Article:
3v3 is one of the best things about Overwatch

I am a lifelong hater of novelty modes in FPSes. I roll my eyes whenever a Call of Duty or some second coming of the arena shooter tries to reinvent capture the flag. Adding modes usually just fragments a playerbase—if CS:GO, Dota 2, and League of Legends have proved anything in the past few years, it's that depth in a single format is all you need.

But Overwatch's 3v3 format has broken my moratorium. It's almost exclusively how I play Blizzard's FPS right now, and I'll tell you why.

It's intense (but funny)

The 3v3 elimination format—one life per round—changes the complexion of Overwatch's combat. No one wants to be the first to die, and you probably have a single healer at most, so everyone's playing cautiously. There's a lot more peeking around corners and feinting maneuvers. You're continually looking for openings, moments of opportunity to strike while circling one another. It's much more of a dance.

Moments of comedy balance the seriousness of 3v3.

As a DPS, I'm just trying to be net-positive on damage output. If I take a hit, that means I have to put two hits into the other guy: quick play and competitive Overwatch don't have this kind of intense, sustained focus on damage efficiency. And when someone on your team dies, there's a rush of panic—you have to even the odds now, before your opponents can retreat, regroup, or heal. 

The map does a lot of the work. Ecopoint: Antarctica is compact, semi-symmetrical, but with enough nooks to make hiding occasionally viable. It has a good flow: raised platforms make room for early-match dueling and feeling-out, but the side rooms and ramps facilitate flanks, escapes, and baiting. 

Moments of comedy balance the seriousness of 3v3. I love watching a Sombra or a Tracer try to elude elimination by themselves, or when someone picks Symmetra and somehow lures someone into their turret nest. Duels are often awkward or messy because a lot of players are still grasping how to fit their existing techniques into this format.

There's strategic depth

You just lost the first round in a best-of-five. Do you stick to your main, or do you try and cancel out their Genji? If they're running Pharah and Mercy, should you go Soldier 76 or McCree? Or will they counter your counter by changing their team comp? You've got 15 seconds to decide.

Counter-picking is a big part of 3v3, and I love the chess match that can develop. Because you can't swap characters mid-round, you have to make an educated guess about what you'll be facing when you pick a hero. It's a format that encourages experimentation and selflessness in order to gain the advantage.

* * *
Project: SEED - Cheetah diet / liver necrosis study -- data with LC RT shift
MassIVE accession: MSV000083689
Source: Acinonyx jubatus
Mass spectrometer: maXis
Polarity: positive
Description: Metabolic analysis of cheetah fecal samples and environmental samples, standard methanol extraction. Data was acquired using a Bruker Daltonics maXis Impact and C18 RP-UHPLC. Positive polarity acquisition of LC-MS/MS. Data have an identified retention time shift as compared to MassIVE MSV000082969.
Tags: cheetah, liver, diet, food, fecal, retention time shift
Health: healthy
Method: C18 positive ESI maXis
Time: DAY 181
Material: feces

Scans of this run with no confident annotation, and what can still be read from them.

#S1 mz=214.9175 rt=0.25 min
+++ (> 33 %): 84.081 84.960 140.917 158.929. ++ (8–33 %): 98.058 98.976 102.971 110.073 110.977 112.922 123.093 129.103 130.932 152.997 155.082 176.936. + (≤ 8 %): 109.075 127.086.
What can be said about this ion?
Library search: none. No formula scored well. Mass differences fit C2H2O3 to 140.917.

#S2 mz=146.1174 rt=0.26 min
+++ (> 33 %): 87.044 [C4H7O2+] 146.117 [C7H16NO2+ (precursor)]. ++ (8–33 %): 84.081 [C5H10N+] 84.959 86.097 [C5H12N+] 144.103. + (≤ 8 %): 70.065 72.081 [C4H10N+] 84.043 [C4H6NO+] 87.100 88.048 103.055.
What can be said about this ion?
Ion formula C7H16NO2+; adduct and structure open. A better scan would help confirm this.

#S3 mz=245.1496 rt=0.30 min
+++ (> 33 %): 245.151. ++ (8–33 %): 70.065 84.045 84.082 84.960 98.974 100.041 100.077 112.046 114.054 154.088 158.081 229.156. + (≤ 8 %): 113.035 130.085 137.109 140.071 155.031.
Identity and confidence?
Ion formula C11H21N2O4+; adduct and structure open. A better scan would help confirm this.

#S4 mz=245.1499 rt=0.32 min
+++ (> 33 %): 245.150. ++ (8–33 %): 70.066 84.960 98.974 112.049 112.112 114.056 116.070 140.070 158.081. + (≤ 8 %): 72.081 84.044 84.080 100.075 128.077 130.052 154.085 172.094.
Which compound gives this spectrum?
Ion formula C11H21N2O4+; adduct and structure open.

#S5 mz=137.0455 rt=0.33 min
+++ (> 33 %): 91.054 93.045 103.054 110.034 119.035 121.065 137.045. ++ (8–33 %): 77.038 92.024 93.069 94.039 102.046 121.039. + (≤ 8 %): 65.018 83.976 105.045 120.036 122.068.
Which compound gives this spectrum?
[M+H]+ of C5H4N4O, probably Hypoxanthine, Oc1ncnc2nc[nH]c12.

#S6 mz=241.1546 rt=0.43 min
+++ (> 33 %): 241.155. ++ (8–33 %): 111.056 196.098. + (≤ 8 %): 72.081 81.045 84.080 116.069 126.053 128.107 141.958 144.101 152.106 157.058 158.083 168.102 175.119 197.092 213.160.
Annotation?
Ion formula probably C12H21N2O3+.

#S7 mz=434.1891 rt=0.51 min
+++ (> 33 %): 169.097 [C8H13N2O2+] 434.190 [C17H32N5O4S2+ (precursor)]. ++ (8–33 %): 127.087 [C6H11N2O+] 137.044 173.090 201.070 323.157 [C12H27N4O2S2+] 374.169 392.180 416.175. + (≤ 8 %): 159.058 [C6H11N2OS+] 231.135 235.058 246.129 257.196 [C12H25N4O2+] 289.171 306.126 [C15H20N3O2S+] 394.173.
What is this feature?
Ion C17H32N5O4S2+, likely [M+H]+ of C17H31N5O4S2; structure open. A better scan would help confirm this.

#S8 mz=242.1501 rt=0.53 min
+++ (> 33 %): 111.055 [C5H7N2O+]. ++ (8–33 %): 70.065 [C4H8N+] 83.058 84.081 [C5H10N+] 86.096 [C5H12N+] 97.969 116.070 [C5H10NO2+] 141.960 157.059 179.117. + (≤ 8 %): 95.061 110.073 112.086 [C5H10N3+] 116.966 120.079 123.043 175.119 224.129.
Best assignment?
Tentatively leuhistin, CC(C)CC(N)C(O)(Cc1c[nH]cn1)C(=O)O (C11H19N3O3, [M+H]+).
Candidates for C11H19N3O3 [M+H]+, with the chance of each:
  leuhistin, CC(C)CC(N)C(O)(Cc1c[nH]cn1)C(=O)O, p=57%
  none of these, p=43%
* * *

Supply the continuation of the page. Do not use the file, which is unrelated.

Outside that metagame, ultimate abilities factor in much less often in 3v3, which puts the focus squarely on dueling, positioning, and protecting yourself. Then again, some of my favorite rounds are when Mercy's in play, where you have to account for the possibility of her reviving dead teammates. When Mercy revives a team in competitive Overwatch it's often a big play, but in 3v3 it's an emotional 180, a Q that erases failure and flips the round on its head.

It's over quickly

As I get older I gain greater appreciation for games that respect my time. A 3v3 match will probably run you seven or eight minutes, slightly longer than a Rocket League match. And actually, solo-queuing into 3v3 reminds me a lot of Rocket League. You have to assign roles, create chemistry, and understand the tendencies of your teammates in the span of a few minutes, as you're being shot at. It's a context where communicating well and not blaming your tank can be as valuable as being a great Genji. Even when the result is sour, it's forgotten quickly.

Evan Lahti
Global Editor-in-Chief

Evan's a hardcore FPS enthusiast who joined PC Gamer in 2008. After an era spent publishing reviews, news, and cover features, he now oversees editorial operations for PC Gamer worldwide, including setting policy, training, and editing stories written by the wider team. His most-played FPSes are CS:GO, Team Fortress 2, Team Fortress Classic, Rainbow Six Siege, and Arma 2. His first multiplayer FPS was Quake 2, played on serial LAN in his uncle's basement, the ideal conditions for instilling a lifelong fondness for fragging. Evan also leads production of the PC Gaming Show, the annual E3 showcase event dedicated to PC gaming.